Accused South Carolina church shooter Dylann Roof faces more charges

Story highlights

  • Dylann Roof faces three more charges in the June 17 attack on a Charleston church
  • Nine people were killed in the attack, including the Rev. Clementa Pinckney

(CNN)Accused Charleston church shooter Dylann Roof faces three more charges in the June 17 attack on the Emanuel African Methodist Episcopal Church in which nine people were killed, according to a statement Tuesday from a South Carolina prosecutor.

Roof initially was charged with nine counts of murder and one count of possessing a weapon during the commission of a violent crime.
"We presented three additional attempted murder charges to the grand jury and the defendant was subsequently indicted for those charges. These attempted murder charges are related to the victims who survived their attack at Mother Emanuel," said the statement from Ninth Judicial Circuit Solicitor Scarlett Wilson.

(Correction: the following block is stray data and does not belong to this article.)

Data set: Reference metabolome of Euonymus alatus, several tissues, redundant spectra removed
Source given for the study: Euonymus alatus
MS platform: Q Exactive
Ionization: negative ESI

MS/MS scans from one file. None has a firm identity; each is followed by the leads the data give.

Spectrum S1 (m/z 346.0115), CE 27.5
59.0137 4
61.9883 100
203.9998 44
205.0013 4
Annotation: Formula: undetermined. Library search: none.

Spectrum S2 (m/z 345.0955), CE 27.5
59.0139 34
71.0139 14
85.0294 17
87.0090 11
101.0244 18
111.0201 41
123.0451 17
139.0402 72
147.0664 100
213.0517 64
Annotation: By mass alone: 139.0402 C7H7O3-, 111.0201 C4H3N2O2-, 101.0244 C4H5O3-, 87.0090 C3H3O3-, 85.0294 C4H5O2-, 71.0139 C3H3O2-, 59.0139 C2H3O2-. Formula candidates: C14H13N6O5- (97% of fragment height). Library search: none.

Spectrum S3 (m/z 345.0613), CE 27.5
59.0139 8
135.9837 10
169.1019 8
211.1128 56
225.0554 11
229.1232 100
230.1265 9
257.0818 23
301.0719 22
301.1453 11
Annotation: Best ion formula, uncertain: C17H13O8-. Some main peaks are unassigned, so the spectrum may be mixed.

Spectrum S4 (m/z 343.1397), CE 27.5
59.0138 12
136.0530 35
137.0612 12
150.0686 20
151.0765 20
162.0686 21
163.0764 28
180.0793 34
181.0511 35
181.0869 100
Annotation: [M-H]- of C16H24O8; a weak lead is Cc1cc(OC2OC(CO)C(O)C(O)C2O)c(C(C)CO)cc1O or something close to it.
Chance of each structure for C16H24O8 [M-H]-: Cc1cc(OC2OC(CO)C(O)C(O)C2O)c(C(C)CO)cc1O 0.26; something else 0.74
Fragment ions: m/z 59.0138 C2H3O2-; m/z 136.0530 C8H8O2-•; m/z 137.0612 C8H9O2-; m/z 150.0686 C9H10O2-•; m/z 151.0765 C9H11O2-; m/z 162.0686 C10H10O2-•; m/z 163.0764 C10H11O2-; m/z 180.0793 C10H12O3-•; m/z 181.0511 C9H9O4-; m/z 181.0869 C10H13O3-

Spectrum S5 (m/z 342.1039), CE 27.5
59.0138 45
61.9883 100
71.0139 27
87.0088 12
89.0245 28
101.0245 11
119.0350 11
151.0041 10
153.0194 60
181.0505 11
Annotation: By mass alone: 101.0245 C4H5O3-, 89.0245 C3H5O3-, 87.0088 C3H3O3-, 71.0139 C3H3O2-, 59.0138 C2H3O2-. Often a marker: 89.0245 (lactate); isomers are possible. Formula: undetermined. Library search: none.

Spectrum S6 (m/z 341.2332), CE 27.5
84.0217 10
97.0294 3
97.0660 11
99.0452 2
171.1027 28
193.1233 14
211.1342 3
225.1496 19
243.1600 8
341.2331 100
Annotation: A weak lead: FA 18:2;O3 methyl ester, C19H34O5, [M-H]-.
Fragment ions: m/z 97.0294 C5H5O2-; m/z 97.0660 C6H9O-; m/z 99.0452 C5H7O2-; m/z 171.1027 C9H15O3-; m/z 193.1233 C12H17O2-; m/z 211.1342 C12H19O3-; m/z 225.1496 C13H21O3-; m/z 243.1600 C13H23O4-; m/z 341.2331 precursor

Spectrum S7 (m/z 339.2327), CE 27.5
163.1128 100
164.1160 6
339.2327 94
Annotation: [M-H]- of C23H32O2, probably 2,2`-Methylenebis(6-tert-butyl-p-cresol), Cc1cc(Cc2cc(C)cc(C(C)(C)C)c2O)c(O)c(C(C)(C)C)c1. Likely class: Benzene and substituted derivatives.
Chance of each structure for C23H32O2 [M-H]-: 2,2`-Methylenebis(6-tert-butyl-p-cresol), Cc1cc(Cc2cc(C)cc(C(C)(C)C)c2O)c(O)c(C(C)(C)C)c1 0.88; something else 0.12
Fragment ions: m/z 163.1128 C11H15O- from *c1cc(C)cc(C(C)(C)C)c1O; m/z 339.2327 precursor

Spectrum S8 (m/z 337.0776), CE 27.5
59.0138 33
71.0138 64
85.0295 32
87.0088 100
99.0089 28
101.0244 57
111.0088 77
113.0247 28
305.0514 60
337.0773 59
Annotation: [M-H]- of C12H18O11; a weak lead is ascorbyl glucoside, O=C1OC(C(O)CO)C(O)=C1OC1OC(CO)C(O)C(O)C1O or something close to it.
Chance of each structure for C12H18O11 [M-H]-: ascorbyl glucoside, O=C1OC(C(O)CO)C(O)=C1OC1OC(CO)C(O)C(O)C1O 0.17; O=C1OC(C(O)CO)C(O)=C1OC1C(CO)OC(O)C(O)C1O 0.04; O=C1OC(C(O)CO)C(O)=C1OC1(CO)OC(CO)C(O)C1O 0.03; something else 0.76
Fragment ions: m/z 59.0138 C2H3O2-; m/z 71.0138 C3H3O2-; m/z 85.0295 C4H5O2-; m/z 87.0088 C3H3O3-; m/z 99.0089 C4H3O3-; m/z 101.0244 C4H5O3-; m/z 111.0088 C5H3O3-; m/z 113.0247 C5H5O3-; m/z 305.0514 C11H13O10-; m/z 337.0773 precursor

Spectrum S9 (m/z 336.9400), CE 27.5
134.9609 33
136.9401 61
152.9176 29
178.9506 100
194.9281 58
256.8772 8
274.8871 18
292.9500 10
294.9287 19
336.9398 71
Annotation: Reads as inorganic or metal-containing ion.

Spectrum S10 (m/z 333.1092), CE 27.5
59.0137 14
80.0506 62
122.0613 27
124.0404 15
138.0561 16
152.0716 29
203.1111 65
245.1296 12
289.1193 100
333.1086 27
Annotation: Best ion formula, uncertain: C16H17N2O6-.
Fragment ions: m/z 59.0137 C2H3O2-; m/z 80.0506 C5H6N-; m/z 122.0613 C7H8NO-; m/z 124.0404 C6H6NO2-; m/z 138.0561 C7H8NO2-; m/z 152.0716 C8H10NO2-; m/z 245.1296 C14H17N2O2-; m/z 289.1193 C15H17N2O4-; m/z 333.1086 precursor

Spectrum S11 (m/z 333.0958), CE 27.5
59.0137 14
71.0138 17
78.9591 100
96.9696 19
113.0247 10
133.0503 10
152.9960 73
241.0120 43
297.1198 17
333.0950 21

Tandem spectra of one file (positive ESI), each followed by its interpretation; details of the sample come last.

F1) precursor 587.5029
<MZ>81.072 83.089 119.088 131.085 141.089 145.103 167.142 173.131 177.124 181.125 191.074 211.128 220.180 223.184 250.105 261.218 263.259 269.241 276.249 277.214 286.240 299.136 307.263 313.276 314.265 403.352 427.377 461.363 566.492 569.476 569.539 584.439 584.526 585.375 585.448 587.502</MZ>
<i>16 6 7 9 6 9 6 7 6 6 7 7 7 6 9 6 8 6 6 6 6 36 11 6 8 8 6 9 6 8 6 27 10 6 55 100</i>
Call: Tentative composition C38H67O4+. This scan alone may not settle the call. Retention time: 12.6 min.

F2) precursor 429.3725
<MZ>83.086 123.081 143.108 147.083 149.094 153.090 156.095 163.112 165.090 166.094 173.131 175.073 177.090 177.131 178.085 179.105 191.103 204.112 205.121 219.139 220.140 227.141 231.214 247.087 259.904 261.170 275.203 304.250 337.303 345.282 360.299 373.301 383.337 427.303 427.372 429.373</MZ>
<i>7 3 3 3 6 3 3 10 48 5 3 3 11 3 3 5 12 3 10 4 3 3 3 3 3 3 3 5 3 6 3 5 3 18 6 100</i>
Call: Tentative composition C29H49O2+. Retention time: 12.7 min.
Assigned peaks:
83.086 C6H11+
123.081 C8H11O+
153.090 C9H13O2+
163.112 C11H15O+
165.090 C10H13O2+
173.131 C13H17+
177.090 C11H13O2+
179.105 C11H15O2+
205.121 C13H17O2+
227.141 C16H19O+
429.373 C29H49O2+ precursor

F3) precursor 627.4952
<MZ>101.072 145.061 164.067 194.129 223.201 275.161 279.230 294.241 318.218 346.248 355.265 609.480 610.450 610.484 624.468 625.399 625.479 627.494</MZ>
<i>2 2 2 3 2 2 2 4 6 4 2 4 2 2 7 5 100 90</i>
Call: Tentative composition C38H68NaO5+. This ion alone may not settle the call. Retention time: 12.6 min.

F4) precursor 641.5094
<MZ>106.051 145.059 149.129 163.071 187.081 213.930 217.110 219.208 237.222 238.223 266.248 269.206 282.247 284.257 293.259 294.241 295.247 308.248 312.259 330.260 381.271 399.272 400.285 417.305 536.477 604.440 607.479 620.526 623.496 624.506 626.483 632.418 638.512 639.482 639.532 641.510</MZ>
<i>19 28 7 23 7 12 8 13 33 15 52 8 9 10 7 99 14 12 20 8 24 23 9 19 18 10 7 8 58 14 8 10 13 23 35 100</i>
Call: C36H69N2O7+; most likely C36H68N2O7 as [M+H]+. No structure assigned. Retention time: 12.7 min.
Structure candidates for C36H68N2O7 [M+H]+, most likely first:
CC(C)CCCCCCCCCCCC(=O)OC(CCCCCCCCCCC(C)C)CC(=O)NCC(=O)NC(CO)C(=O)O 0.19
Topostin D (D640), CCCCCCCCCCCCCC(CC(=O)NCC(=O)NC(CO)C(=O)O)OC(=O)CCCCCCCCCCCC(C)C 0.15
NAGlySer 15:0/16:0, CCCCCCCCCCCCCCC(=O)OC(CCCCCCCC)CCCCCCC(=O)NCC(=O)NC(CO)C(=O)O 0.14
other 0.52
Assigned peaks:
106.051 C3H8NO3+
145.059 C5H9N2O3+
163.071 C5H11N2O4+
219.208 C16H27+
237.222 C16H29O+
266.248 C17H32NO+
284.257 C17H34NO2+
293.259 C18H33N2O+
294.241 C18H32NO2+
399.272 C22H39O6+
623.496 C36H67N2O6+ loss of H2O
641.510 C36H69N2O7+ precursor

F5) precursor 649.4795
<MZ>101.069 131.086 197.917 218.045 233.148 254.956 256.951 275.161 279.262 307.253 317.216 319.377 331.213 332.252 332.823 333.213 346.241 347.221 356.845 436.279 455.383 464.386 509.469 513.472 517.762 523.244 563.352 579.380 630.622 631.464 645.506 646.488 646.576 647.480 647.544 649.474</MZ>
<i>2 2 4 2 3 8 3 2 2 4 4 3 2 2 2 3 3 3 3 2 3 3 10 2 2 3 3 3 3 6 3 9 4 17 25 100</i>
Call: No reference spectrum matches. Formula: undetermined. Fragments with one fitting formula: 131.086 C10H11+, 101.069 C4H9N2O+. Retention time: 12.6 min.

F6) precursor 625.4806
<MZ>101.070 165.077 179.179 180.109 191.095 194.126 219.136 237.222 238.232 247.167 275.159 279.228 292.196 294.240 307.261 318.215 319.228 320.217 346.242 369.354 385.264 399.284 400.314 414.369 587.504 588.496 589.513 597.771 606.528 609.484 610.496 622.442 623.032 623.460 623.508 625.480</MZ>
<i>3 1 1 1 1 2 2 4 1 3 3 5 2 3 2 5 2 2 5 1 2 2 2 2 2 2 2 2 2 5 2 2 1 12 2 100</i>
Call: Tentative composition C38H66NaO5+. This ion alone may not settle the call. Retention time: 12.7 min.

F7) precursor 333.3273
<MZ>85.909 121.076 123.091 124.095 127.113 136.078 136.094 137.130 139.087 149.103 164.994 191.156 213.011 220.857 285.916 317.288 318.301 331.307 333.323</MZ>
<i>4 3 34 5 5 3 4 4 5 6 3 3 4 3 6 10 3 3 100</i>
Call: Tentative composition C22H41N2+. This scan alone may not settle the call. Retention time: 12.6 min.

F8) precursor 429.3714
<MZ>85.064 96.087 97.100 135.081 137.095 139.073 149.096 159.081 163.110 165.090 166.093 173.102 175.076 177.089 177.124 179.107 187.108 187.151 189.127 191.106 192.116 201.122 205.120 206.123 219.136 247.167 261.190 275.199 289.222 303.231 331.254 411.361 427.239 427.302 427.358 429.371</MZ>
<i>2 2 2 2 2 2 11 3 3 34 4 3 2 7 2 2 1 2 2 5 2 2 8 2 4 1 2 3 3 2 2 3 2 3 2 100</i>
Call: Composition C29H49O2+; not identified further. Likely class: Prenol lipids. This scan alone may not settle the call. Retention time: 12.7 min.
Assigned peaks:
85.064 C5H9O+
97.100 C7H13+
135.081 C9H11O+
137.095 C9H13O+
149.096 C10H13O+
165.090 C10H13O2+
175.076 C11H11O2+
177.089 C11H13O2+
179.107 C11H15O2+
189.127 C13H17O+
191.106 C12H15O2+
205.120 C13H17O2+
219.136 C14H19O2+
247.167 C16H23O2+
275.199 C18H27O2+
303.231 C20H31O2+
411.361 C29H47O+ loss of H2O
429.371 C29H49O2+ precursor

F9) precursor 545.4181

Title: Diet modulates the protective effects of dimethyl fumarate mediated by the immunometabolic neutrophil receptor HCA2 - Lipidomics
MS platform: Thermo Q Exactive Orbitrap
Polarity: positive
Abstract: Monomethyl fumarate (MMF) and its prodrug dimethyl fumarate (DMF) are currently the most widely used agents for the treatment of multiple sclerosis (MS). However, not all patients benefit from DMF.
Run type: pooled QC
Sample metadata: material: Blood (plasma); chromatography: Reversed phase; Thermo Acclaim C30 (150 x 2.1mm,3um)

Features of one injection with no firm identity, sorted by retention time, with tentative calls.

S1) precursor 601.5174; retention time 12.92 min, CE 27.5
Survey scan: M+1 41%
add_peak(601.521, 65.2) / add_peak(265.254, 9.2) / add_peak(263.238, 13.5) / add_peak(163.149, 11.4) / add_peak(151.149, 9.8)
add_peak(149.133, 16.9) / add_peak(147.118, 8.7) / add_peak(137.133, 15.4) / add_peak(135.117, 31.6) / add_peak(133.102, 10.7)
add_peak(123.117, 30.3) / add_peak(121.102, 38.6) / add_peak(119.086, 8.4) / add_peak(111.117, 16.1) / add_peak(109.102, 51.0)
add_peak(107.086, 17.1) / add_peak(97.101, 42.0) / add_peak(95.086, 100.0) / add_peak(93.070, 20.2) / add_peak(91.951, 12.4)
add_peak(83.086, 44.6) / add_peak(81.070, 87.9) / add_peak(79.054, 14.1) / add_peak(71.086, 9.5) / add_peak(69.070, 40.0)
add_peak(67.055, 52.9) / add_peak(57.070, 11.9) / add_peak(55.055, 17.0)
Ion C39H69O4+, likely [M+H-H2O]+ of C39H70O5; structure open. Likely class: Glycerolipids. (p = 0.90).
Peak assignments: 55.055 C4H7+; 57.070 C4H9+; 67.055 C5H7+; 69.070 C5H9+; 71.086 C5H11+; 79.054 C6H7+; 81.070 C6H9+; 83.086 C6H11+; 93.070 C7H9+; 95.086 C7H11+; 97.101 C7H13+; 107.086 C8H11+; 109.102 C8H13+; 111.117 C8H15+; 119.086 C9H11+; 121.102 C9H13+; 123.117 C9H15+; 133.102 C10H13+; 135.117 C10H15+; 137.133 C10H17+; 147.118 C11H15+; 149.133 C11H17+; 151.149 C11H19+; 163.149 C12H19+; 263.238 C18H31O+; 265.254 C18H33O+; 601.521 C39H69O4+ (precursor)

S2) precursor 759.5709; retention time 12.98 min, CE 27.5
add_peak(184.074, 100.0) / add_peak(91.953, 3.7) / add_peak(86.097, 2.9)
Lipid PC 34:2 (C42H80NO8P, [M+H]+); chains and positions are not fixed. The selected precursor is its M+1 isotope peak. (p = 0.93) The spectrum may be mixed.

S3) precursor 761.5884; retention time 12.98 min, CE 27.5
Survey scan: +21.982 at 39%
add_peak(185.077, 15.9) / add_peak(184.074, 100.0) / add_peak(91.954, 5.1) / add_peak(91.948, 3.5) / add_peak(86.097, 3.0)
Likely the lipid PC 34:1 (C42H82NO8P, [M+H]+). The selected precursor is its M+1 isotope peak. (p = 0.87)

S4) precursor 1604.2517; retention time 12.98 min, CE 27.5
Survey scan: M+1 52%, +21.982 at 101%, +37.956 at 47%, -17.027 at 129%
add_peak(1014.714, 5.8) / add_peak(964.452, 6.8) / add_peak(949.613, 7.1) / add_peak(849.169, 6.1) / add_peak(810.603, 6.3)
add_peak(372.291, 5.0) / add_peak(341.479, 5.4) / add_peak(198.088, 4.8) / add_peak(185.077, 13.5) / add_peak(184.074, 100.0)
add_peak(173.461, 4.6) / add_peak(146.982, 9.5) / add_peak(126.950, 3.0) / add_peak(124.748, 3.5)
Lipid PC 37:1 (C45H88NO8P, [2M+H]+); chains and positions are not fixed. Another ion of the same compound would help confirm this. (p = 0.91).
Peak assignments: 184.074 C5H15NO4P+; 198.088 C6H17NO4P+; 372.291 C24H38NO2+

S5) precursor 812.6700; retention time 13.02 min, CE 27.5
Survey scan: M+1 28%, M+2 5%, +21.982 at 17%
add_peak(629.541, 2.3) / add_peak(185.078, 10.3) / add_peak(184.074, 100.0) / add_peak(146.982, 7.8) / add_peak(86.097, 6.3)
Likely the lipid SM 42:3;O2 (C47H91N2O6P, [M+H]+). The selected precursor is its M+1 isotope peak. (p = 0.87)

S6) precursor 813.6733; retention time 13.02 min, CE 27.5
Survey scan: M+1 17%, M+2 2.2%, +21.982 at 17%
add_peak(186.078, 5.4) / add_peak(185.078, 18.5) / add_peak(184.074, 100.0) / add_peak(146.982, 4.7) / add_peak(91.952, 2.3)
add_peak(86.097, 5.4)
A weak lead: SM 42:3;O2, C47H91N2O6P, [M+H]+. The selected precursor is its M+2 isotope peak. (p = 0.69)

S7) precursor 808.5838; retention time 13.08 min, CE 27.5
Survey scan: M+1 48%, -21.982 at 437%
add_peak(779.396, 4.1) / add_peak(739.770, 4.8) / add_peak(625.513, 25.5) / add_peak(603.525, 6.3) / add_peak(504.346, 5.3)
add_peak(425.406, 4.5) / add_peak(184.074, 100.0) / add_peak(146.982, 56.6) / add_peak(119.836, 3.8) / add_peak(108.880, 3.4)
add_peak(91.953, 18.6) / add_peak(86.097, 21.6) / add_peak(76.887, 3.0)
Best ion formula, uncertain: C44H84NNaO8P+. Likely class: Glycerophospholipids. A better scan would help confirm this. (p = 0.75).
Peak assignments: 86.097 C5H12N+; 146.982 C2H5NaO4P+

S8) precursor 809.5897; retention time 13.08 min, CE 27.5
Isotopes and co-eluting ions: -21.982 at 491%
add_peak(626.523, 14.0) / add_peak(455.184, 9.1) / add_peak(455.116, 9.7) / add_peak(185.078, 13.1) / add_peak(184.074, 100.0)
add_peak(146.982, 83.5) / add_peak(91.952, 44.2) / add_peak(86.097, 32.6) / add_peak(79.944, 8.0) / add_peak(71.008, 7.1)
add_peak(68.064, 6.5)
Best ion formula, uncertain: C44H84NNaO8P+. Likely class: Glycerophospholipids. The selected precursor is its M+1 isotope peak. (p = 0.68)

Roof is accused of shooting participants at a Bible study class at the historic black church. Nine people died, including the Rev. Clementa Pinckney, who also was a state senator in South Carolina.
    Roof, 21, was captured in North Carolina the day after the attack and was brought back to South Carolina. Law enforcement officials say he admitted to the killings. He's being held without bond on the murder charges.
    The Justice Department is looking at the case as a possible hate crime, according to a statement released days after the shootings.
    Also revealed in the days after the shootings was a disturbing website registered to Roof called "The Last Rhodesian." In addition to a long, hate-filled, racist manifesto, the site includes photos of Roof burning an American flag, holding a Confederate flag, taking aim with a pistol and posing proudly at places connected to the Confederacy.
    An image released by South Carolina authorities showed Roof wearing a jacket with the flags of apartheid-era South Africa and nearby Rhodesia, a former British colony that a white minority ruled until 1980 and its name was changed to Zimbabwe.